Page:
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Ice Cream Machines: Is Bigger Better?


After tasting seven different brands of commercial ice cream, we quickly concluded that homemade ice cream--when prepared with top-quality ingredients--tastes much better than anything you can buy in a store.

These days making ice cream is easier than ever because there are so many different ice cream makers on the market. But they range enormously in price--those we tested have suggested retail prices of $55 to $700. The question is which model to buy.

With the exception of one machine, which malfunctioned, all of the ice cream makers produced a good product. There were, however, subtle differences in texture, as noted below.

The expensive machines--Cuisinart, Gaggia and Simac--are simplest to use; they have internal chilling units and do not require ice. The less-expensive models worked well, but the Waring requires that the container be placed in the freezer for 16 hours, and the Rival and Oster both require ice and salt.

Noise was a problem: The Cuisinart was the quietest, followed by the Waring. All the others were so noisy that you wouldn't want to attempt a conversation while they were operating.

Only the Rival and Waring machines specified a limit on the quantity of ice cream mix that can be prepared at one time. Since volume increases as the mixture freezes, this is important when using recipes other than those suggested by the manufacturer.


The same vanilla ice cream recipe was used to test each of the ice cream makers. It was chilled before using. The ice cream was judged immediately after it was prepared, then again after freezer storage.

Simac (1)--This should have been the easiest of the six ice cream makers to use because it doesn't require any brine solution and has a removable bowl, but both models borrowed from the manufacturer malfunctioned. Two attempts were made to use each machine. The chilling mechanism did not operate on one model, the other shut off after 10 minutes of operation, was reset according to the instruction manual, but shut off again after operating another five minutes.

Available at: Jordanos, Santa Barbara.

Cuisinart (2)--Make a brine by dissolving salt in hot water, then letting the mixture stand until cool. A small amount is poured into the bottom of the stationary bowl, then the removable bowl is positioned over top. No pre-cooling is necessary.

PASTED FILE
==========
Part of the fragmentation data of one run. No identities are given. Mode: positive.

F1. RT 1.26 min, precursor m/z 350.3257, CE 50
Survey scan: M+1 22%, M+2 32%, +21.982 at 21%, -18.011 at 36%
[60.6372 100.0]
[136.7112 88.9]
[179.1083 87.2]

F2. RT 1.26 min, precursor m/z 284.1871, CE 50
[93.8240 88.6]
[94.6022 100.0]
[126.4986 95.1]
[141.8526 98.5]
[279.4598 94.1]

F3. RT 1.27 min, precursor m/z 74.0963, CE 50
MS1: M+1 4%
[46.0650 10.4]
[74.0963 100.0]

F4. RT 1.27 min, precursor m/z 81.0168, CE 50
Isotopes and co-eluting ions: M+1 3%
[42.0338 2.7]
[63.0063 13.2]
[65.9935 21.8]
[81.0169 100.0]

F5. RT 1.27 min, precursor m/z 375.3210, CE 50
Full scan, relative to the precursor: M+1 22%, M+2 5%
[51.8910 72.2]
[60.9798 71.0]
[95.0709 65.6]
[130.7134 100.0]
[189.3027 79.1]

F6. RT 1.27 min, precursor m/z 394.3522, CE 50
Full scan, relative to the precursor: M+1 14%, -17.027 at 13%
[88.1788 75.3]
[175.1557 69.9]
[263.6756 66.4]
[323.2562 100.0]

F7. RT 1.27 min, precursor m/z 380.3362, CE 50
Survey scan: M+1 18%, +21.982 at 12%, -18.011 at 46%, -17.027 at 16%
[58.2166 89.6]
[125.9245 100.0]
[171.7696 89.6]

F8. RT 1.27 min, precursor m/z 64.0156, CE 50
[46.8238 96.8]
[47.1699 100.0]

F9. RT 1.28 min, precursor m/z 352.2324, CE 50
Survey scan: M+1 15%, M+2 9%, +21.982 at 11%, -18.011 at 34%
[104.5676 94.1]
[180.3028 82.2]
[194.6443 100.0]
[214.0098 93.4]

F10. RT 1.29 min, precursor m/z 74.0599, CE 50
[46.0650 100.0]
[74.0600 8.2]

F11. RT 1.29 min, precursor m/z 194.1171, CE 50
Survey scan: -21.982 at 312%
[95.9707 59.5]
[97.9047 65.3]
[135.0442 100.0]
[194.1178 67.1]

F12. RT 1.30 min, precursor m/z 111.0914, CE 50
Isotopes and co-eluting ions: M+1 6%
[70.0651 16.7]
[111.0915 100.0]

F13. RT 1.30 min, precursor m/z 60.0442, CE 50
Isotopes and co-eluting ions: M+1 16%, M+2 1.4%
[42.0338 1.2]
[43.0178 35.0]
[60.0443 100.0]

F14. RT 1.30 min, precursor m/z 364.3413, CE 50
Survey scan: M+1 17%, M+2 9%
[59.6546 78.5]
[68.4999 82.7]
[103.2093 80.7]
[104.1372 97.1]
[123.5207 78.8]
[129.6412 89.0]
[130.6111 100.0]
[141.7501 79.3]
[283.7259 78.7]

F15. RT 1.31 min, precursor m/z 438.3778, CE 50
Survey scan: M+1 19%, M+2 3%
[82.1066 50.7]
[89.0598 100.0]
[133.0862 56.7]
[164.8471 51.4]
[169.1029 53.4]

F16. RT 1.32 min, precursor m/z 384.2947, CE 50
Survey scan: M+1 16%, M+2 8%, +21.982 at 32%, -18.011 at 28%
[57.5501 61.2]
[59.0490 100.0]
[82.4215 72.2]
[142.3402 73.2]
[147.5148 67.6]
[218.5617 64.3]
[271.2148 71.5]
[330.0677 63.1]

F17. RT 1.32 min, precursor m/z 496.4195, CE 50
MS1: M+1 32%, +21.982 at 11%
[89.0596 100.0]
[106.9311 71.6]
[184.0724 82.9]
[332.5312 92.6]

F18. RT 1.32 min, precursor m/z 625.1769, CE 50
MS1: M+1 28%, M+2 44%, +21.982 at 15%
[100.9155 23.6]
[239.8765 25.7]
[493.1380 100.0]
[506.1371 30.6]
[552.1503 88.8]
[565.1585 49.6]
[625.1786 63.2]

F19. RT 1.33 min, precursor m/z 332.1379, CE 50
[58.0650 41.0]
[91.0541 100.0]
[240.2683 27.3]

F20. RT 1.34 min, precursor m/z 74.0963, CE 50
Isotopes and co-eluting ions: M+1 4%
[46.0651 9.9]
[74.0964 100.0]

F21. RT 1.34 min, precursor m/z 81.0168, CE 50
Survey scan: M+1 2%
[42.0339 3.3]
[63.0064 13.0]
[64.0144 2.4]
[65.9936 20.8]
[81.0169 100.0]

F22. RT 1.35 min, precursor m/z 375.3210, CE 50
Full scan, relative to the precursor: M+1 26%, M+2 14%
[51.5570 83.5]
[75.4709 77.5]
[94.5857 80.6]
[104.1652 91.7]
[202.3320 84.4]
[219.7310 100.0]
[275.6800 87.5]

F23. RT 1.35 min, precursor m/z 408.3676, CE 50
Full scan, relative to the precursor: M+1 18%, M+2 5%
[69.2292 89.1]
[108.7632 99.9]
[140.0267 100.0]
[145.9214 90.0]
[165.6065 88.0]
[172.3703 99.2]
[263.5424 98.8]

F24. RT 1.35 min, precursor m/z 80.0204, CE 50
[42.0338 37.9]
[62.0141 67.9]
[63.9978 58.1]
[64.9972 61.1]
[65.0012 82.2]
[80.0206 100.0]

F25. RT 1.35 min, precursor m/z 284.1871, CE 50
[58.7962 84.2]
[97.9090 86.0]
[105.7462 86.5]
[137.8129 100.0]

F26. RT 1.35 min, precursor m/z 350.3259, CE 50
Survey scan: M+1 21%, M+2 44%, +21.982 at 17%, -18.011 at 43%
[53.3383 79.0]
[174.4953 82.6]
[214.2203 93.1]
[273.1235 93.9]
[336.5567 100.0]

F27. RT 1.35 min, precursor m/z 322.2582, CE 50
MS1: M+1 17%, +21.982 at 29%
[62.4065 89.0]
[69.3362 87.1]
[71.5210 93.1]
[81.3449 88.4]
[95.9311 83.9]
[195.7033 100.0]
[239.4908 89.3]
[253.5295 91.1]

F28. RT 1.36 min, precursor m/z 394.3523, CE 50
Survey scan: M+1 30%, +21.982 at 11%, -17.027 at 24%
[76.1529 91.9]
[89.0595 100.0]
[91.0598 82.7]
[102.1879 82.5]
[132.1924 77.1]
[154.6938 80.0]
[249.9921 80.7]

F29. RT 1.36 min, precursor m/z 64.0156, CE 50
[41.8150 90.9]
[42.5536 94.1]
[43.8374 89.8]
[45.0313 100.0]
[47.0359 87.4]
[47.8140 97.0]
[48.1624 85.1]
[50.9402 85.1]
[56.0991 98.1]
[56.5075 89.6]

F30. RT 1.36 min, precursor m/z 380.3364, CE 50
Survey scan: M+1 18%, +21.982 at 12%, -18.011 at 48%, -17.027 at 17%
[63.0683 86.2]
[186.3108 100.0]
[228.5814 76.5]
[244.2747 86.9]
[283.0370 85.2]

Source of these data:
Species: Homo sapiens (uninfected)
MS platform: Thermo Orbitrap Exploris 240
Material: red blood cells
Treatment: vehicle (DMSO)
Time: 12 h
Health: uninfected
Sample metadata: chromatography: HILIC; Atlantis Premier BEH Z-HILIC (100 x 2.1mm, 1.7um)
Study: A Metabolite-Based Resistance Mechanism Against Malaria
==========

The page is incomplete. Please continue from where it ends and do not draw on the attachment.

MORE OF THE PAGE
The ice cream, finished in 20 minutes, was the firmest immediately following preparation of any model tested. It tasted creamy just after being made and following freezer storage. The color changed from white to slightly yellow after freezer storage.

Available at: For the store nearest you, call (800) 726-0190.

Gaggia (3)--Ice cream may be made in the stationary bowl and/or the optional removable bowls (available for an additional $60). There is a five-minute pre-cooling period.

The ice cream made in the stationary bowl was over-churned and grainy by the time the 30-minute suggested timing was completed (there are no numerical markings on the machine's timer). It was also inconvenient to clean the container after use.

A superior product resulted when the removable bowl was used. A brine of water and alcohol (we used vodka at the manufacturer's suggestion, but later learned even rubbing alcohol will do) was placed in the stationary bowl and the removable bowl placed over top.

The ice cream, finished in 30 minutes, incorporated the most air of any model tested. It was very fluffy and creamy, just after preparation and following freezer storage.

Available at: Williams-Sonoma stores.

Waring (4)--The cream container is placed in the freezer at least 16 hours before use. The manufacturer recommends using about 28 ounces of ice cream mix. This is poured into the cold cream container, then the paddle, lid and motor are attached.

The instructions say the ice cream will be finished in 20 minutes to 30 minutes. In our test, it took only 18 minutes for the machine to stop and reverse the paddle motion. As directed, the motor was unplugged immediately.

The ice cream had good firmness and was very creamy just after preparation and still creamy following freezer storage.

Available at: Adray Mart stores and Cook 'N' Things, South Pasadena.

Rival (5)--Those familiar with old-fashioned ice cream makers will find this unit familiar, with some updated features. Either rock or table salt may be used, sprinkled between layers of crushed ice, to create the brine that surrounds the can containing the ice cream mix. A translucent lid is an improvement over the metal ones of the past, but visibility is still limited.

The manufacturer recommends filling the can only three-fourths full. A line on the can also marks this place. The five-quart model was tested, but a four-quart model is also available.

After you place the ice cream mix in the can, the paddle is inserted, the cover added and the motor attached. Once running, the ice and salt are layered up to the top of the can. The ice needs to be replenished as it melts during operation.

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